Windsor Star moves into new building, invites readers into newsroom

By Tamara Baluja

By Tamara Baluja

The Windsor Star has moved into swanky new digs, made its first foray into outdoor advertising, and opened a news café that executives hope will spark more reader interaction with the newsroom.  These new ventures at the Star are a departure from the recent gloomy headlines coming from the newspaper’s parent company Postmedia Network, from staff buyouts to profits nose diving.

Editor-in-chief Marty Beneteau sat down for a lengthy Q&A over the phone with J-Source. 

J-Source: Why move into this new building?

Marty Beneteau: Postmedia has been trying to get out of the building ownership business for a while now. The Windsor Star was in a 60,000 sq. feet building and realistically we needed maybe half of that space. So when this opportunity came up to move into the heart of downtown, it made sense for us. I’m looking down the main street now from my window and I realized that you’re not really downtown in Windsor unless you’re on Ouellette. Our old building was still in the downtown area, but hidden since it wasn’t on the main street.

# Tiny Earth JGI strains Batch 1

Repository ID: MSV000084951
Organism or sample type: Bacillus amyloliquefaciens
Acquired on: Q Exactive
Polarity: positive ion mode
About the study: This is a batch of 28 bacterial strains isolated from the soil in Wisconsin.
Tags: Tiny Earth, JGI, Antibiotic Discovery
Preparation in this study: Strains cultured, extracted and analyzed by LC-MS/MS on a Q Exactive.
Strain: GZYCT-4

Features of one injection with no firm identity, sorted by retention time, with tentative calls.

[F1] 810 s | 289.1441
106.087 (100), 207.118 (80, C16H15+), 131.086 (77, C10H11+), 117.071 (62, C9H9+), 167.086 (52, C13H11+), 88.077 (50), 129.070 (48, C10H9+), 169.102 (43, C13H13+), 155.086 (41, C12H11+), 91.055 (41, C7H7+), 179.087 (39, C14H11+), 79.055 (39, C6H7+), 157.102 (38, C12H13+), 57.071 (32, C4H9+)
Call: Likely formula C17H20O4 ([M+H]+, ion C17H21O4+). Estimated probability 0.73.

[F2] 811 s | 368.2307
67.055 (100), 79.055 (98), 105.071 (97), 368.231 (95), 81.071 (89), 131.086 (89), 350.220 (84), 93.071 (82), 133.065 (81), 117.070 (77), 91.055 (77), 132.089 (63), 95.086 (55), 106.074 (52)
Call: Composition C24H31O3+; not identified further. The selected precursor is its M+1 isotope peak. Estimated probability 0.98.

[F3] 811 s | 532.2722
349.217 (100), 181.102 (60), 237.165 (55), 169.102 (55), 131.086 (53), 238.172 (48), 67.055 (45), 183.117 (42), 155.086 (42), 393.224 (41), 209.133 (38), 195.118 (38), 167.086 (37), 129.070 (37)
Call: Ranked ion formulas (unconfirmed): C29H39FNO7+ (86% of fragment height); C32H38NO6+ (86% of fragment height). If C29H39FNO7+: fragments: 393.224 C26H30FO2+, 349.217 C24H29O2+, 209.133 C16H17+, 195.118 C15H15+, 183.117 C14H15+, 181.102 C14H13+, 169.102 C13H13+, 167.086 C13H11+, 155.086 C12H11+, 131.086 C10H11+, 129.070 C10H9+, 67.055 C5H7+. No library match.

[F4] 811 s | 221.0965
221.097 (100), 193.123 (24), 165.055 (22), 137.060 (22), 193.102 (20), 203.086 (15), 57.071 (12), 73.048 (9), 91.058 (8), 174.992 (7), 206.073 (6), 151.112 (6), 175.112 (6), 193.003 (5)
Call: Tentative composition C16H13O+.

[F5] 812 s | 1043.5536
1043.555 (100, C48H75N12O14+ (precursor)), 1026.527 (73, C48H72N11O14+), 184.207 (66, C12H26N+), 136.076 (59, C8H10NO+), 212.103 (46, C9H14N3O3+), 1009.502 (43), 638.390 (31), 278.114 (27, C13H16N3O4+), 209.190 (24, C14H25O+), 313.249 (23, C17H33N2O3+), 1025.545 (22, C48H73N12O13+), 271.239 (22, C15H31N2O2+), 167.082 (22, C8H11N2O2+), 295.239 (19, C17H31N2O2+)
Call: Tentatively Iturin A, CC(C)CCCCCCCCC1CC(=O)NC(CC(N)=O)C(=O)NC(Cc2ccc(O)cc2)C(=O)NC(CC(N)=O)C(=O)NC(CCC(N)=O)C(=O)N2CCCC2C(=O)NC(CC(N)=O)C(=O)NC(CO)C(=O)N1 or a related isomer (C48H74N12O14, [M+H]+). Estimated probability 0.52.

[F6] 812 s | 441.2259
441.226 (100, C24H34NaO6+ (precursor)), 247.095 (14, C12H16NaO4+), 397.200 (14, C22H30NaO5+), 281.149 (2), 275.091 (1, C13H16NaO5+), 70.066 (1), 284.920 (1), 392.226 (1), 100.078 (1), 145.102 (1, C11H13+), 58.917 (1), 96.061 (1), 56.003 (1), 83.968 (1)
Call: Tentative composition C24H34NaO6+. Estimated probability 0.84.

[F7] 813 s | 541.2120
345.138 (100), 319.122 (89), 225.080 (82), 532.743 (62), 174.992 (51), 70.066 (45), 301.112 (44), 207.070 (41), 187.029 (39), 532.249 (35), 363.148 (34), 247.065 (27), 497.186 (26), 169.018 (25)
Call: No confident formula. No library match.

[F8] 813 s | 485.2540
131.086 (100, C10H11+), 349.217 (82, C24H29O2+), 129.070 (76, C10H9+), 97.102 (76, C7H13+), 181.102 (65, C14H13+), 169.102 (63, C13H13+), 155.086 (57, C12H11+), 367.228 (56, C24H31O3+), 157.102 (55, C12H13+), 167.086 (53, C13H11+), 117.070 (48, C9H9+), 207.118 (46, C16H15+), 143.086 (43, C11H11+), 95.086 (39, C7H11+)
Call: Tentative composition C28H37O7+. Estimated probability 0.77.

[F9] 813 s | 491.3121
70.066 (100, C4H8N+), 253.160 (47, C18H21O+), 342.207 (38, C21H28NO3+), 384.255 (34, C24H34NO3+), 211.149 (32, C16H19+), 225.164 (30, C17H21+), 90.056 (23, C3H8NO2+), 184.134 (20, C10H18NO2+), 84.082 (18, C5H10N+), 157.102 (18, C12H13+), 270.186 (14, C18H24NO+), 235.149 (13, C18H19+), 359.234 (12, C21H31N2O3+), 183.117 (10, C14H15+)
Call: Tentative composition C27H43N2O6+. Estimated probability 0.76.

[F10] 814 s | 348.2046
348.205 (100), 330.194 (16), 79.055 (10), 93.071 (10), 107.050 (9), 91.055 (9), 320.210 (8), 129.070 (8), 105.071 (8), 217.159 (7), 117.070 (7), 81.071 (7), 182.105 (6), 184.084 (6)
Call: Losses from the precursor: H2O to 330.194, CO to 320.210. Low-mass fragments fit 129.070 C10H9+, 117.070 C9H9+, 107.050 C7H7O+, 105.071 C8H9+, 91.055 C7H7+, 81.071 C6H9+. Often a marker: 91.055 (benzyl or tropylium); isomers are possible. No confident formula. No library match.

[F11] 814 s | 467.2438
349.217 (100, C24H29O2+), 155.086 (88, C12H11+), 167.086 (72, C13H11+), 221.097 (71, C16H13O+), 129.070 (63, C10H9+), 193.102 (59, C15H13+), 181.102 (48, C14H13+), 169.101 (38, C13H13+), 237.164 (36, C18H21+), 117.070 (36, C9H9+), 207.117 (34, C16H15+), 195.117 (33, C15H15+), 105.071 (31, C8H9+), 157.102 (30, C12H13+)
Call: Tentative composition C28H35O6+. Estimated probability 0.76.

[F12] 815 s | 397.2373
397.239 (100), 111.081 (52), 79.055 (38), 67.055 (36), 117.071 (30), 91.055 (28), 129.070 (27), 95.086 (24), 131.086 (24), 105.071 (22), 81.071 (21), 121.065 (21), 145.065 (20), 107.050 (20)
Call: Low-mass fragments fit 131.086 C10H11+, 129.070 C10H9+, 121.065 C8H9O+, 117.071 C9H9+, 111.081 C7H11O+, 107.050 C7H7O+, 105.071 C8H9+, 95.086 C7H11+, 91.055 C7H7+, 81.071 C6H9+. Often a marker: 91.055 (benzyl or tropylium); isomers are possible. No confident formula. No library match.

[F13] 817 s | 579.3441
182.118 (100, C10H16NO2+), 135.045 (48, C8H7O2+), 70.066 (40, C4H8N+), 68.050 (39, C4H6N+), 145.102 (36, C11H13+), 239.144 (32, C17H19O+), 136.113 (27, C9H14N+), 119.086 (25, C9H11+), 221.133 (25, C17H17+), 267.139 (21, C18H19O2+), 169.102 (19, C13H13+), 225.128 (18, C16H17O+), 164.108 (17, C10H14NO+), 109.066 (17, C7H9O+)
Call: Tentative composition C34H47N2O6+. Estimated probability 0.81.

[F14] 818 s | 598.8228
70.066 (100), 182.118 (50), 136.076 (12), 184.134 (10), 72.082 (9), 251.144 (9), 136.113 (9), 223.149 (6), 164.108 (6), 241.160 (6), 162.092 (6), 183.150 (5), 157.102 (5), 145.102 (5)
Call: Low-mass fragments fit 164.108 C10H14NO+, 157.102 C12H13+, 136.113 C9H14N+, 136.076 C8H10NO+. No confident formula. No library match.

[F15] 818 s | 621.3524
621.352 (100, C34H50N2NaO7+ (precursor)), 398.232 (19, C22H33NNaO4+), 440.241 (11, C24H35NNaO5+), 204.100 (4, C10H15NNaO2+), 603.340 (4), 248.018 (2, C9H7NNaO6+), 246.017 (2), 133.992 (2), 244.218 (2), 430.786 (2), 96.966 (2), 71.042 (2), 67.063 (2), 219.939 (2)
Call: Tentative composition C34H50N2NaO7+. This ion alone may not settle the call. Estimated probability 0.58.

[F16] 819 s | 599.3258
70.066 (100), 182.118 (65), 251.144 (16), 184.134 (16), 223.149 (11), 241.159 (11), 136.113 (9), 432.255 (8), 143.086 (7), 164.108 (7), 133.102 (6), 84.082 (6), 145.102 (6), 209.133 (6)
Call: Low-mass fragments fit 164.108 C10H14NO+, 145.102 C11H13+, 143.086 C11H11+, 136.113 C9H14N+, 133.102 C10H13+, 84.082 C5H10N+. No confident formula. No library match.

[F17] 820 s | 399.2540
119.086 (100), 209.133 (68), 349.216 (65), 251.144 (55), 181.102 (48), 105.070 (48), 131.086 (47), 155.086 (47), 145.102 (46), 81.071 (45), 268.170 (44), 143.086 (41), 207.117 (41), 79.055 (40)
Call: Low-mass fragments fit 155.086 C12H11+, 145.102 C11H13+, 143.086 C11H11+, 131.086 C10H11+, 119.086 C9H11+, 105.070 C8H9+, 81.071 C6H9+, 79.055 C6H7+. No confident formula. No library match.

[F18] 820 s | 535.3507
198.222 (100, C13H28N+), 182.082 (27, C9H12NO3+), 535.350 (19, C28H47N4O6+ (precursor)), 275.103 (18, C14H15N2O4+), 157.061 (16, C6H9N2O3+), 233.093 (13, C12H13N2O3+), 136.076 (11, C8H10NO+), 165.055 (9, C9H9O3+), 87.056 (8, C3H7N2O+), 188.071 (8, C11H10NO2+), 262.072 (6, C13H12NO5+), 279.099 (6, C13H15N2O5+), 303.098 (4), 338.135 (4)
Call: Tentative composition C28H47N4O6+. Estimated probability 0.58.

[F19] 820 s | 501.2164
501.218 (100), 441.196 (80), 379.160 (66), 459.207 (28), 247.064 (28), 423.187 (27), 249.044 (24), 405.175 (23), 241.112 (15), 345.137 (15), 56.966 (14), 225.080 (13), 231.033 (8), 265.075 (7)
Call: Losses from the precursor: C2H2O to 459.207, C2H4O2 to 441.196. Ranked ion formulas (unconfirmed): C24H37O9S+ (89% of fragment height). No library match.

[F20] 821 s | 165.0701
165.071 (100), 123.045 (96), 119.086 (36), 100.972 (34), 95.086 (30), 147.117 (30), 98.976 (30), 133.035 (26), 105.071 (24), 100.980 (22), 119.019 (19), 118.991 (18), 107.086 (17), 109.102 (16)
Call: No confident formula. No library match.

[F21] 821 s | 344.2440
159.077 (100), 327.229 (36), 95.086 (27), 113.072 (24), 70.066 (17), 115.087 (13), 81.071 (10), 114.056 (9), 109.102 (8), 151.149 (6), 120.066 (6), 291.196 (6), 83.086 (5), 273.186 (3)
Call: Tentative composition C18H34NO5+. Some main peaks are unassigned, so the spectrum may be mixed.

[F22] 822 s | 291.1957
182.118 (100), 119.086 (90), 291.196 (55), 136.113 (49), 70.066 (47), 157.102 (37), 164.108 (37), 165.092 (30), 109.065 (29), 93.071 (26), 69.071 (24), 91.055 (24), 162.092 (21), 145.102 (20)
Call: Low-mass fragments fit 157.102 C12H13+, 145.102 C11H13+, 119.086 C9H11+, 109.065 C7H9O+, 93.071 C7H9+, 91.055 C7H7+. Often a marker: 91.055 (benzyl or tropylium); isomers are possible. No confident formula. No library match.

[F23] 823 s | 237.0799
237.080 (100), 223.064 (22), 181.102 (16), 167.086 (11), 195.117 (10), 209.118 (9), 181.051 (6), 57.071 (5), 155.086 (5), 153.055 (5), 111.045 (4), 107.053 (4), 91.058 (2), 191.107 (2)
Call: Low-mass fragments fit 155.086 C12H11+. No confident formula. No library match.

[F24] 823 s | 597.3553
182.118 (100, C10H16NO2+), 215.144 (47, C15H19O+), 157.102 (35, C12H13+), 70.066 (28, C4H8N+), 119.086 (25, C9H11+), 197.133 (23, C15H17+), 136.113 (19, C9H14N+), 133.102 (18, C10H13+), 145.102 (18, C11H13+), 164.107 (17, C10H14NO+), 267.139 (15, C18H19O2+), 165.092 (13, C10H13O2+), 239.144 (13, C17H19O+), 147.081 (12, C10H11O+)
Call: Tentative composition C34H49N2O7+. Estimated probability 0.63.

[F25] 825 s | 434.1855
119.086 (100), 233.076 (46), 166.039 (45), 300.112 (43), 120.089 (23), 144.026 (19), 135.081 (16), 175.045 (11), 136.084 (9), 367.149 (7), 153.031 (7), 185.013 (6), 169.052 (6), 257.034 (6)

We could have moved into the suburbs, but we wanted the Windsor Star to be in the heart of the city and it was a big conscious decision to move downtown. We’ve been going through a lot of archival photographs for this move and I came across this one 1935 image of the old building and everyone was gathered outside the Windsor Star building waiting to get the election results. It was the place to be for the news and it’s a bit of coming back to that idea. And I think as a newspaper for the community, we want to take a lead in the revitalization of the downtown. We want to be the place for news in Windsor.

J-Source: How will you create that atmosphere?